I want to share several parks that are not easily fitted into one of the Trust's walks but are worth a visit if you are in the area. It will also give you some clues as to how I find them, which should set you exploring.
A good one to start with is Boundary Gardens in Arnold Circus. I discovered this from an article about the Trust in a newspaper. I went and visited it. It is a steep mound covered with shrubs with a shelter on the top. It is built on the rubble of Old Nicol, a slum demolished and replaced by the LCC Boundary Estate 1895. You can probably guess what else the article inspired me to do.
Maps are a good way to discover parks. Valentines Park in Ilford was one of the first walks I organised for the Trust - even from a street map it was obviously interesting, so I asked Stephen Smith to show us around.
Kelsey Park, Beckenham, is another park obviously worth a visit . It is the remnant of a much larger private garden. All that is left is a series of lakes and waterfalls, created by damming The Beck, that runs for almost a kilometre. The land either side of the lakes is packed with good planting and sports and play facilities.
Even the name of parks can be a clue to possible interest. The Norman Leddy Memorial Park was certainly worth a ride on the bus to Hayes (Middlesex). It is a small botanical garden that seems larger than it is because of the complex layout of the sections and the richness of the planting. If you do visit this park, also visit the Town Hall Park, the grounds of a large house, the Churchyard and admire the quality planting by the Beck Theatre.
A couple of other memorial gardens are the Bernays Park in Stanmore, a memorial to a son lost in the First World War that retains the original design, and the Pedlars Acre in Kennington, which was part of the agreement for the foundation of St Mary at Lambeth the Museum of Garden History. This park is well maintained by an independent trust.
An unusual clue to a garden worth visiting was the write-up in The Job (the Met Police house magazine) of Bellingham Green in an LCC estate where considerable effort had been made to turn an underused and unliked area into something for everyone - senior citizens, teenagers and under-fives. The area is now what was originally intended - the focus of the estate. Tower Garden in the earlier part of the Lordship Lane is a more traditional garden.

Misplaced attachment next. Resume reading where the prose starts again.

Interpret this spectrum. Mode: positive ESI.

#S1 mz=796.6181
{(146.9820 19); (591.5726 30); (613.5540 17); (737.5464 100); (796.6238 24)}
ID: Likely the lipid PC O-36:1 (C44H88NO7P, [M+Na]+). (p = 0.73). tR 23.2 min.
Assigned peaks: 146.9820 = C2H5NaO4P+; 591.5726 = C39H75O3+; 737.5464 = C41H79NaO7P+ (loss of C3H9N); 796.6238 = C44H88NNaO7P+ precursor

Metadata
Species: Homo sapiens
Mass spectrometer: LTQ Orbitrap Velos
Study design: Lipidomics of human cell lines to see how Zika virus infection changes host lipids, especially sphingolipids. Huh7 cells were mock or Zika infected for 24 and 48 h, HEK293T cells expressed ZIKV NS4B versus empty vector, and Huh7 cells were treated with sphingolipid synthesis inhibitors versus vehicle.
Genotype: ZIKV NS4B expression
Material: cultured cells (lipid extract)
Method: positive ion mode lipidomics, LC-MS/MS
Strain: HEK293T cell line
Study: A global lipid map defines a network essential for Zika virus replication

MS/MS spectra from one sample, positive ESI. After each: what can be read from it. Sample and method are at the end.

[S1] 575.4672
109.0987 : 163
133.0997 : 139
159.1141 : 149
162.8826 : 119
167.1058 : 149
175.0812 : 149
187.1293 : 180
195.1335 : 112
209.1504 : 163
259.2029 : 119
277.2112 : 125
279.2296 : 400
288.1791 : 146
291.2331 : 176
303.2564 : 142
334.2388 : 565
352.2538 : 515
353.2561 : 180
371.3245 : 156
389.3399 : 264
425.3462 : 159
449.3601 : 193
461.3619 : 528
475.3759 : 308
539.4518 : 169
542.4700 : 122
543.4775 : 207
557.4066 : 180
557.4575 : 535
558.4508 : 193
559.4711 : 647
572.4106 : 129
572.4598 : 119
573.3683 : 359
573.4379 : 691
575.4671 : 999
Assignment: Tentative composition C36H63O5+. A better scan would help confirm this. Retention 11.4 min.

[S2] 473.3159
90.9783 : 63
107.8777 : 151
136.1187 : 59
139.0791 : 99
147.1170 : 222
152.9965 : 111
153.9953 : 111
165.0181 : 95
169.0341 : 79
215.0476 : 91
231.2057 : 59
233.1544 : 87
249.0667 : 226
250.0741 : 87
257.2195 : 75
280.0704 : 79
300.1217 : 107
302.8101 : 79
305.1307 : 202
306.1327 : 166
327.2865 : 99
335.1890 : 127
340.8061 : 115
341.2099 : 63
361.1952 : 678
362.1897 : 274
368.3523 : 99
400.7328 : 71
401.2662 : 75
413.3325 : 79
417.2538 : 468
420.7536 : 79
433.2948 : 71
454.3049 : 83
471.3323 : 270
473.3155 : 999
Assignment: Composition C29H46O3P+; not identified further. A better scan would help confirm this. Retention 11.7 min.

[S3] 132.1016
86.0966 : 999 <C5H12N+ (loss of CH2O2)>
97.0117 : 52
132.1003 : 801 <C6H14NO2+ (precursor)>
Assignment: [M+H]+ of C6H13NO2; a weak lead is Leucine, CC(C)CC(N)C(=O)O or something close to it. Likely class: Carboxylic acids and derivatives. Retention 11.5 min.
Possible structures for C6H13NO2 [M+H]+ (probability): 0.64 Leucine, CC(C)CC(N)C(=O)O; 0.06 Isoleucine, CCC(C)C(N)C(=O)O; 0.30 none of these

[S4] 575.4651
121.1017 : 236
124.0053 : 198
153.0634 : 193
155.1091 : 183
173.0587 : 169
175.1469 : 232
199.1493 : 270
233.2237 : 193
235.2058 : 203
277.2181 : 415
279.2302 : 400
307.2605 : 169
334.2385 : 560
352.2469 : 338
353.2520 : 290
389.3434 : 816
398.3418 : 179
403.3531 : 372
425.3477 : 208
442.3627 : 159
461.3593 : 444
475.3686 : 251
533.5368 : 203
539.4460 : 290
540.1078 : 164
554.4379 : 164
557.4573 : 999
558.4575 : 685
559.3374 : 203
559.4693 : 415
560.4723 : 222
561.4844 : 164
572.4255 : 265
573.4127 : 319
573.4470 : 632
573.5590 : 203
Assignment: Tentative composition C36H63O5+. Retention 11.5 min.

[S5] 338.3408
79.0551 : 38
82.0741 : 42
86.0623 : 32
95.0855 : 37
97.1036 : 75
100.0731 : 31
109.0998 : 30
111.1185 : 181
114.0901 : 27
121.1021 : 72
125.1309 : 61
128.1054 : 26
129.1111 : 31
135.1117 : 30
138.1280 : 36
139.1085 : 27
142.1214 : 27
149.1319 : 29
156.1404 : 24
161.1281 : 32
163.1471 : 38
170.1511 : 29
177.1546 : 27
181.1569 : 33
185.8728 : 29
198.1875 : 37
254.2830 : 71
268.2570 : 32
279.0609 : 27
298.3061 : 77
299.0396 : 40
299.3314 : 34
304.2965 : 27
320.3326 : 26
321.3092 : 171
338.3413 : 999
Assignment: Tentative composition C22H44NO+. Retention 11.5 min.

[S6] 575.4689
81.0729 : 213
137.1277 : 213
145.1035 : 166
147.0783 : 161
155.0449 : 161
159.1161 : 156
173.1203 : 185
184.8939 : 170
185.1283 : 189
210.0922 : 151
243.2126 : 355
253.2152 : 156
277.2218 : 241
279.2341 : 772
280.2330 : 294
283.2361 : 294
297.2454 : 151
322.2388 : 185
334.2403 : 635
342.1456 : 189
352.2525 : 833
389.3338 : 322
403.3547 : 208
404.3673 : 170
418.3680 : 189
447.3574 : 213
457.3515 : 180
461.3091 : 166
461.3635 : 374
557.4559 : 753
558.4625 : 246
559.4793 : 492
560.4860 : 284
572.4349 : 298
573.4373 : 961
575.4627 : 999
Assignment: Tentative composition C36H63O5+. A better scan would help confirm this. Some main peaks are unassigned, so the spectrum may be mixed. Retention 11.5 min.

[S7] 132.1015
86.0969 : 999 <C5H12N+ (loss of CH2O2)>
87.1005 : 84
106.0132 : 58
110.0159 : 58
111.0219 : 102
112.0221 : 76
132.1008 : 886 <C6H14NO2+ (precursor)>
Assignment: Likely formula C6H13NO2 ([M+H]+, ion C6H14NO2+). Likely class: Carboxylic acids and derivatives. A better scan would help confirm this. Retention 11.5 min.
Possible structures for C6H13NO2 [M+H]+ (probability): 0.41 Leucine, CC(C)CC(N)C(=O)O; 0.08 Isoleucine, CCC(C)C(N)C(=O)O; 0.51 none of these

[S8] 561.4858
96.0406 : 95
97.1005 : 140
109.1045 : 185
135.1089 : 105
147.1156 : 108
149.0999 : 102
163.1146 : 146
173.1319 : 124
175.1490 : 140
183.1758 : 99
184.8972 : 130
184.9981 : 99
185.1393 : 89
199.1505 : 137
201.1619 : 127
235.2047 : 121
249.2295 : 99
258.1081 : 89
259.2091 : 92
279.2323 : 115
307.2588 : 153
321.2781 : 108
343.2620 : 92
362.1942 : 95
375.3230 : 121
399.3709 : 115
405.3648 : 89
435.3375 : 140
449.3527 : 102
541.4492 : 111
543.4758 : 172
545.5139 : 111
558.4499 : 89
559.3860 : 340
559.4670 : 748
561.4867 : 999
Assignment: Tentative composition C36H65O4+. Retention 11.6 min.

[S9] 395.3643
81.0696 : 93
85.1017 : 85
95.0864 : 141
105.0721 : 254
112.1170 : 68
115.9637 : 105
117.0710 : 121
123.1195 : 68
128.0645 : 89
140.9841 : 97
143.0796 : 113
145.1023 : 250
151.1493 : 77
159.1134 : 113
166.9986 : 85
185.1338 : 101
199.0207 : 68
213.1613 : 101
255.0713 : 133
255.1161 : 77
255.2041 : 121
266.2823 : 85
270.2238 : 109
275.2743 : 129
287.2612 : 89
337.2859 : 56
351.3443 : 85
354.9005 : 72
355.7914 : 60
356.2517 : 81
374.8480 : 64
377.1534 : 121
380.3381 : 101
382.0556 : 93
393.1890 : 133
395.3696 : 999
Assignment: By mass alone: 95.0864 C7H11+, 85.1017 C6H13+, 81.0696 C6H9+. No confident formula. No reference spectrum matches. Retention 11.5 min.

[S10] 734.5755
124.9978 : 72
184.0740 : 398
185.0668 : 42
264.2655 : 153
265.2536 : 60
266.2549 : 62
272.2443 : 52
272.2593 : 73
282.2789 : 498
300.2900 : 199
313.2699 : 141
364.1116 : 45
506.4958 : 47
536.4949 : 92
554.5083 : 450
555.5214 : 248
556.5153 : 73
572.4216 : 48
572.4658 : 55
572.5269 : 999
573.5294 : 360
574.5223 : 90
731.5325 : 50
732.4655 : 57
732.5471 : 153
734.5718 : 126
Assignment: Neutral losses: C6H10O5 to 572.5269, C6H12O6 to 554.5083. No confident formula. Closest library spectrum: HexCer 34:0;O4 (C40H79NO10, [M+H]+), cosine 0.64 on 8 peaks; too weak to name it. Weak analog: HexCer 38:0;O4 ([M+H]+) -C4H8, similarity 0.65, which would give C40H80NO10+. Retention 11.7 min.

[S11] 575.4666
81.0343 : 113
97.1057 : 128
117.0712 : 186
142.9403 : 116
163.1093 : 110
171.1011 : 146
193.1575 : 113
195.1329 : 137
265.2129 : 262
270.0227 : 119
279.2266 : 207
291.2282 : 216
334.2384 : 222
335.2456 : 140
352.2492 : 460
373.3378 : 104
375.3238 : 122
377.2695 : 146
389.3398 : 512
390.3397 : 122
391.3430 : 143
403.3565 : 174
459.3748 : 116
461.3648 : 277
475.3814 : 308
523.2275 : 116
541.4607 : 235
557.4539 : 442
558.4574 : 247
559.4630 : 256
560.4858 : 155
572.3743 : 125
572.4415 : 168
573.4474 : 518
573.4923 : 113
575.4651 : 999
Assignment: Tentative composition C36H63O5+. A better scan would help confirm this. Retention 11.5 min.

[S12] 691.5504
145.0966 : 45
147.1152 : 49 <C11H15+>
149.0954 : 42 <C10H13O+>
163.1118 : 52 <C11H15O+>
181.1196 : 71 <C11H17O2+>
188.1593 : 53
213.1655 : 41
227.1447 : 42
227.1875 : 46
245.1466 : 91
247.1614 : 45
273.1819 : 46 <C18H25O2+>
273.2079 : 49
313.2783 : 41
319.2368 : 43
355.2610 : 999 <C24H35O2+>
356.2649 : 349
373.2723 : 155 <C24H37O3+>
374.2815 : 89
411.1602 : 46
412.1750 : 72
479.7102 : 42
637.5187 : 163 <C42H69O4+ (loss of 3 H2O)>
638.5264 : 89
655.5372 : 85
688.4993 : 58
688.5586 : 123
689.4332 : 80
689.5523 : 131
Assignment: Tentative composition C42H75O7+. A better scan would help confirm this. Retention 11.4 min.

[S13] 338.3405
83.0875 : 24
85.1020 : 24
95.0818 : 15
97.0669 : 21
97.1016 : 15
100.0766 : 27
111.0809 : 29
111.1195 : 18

Another unusual clue was a call for tenders for the Crouch Hill Project, which I came across looking for science-based work for my employer. There in Crouch Hill is a sports centre that has failed to flourish either under Council or private management, set in the remains of once-good planting on a complex sloping site.
The plan, I gather, is for housing, a school and a new park. The site is next to the Parkland Walk that links Finsbury Park to Highgate. I had walked this many times but had never gone up the steps to Crouch Hill. The day I chose to visit was dull and turned to rain, but nevertheless there were several people in the park when I got there.
Sally Williams, the keeper of the inventory has recommended several parks to me; Barham Park in Perivale, where the walled gardens remain and are planted with formal flower beds and a Community Gardening Project at Roe Green are a couple worth passing on. Joyce Bellamy of the Metropolitan Public Gardens Association showed me round the open spaces around Mitcham Common, after the Trust's visit to Morden Hall.
Walks by other organisations can introduce gardens. Many of my Southwark mini-parks were first seen on Industrial Archaeology walks. The 20th Century Society walk in Brixton passed some good gardens on the Loughborough Estate and visited a community garden in a Guinness Trust Estate.
The Peckham Society showed me 'The Gardens', a private square, off Peckham Rye. The garden is a lawn surrounded by trees and bushes, but it is the architecture that is interesting. The shed in the garden has a thick concrete roof which started as a shelter for a gun emplacement, and the amazing 'gothick' architecture of the houses that surround the square make it worth a visit. They also introduced me to Choumert Square (see photo), a shared front garden of a row of small houses that is crammed with plants; in summer it is a riot of colour.
Beyond maps and texts, recommendations and being led by others, finding gardens by chance is always fun. Passing through Stratford on one of my long walks from Bromley-by-Bow to Wanstead, I saw signs to the Learning Garden, which I followed to find a garden designed for story-telling, some "tropical planting", seats and huts. In the middle of the Ocean Estate, near Limehouse, I came across a large raised bed planted entirely with ornamental grasses, that was just right among the white concrete blocks.
The Trust's inventory contains many entries, but in addition to these are plenty of small areas of planting, streets where residents have planted flowers around the street trees, community gardens and areas of green space in redeveloped areas. In many cases they are worth a bit of a journey or a slight detour and they are certainly wonderful to just chance upon. Some also have their own history and story to tell. If you find any you think are special, let me know: we might be able to fit them into a trust walk.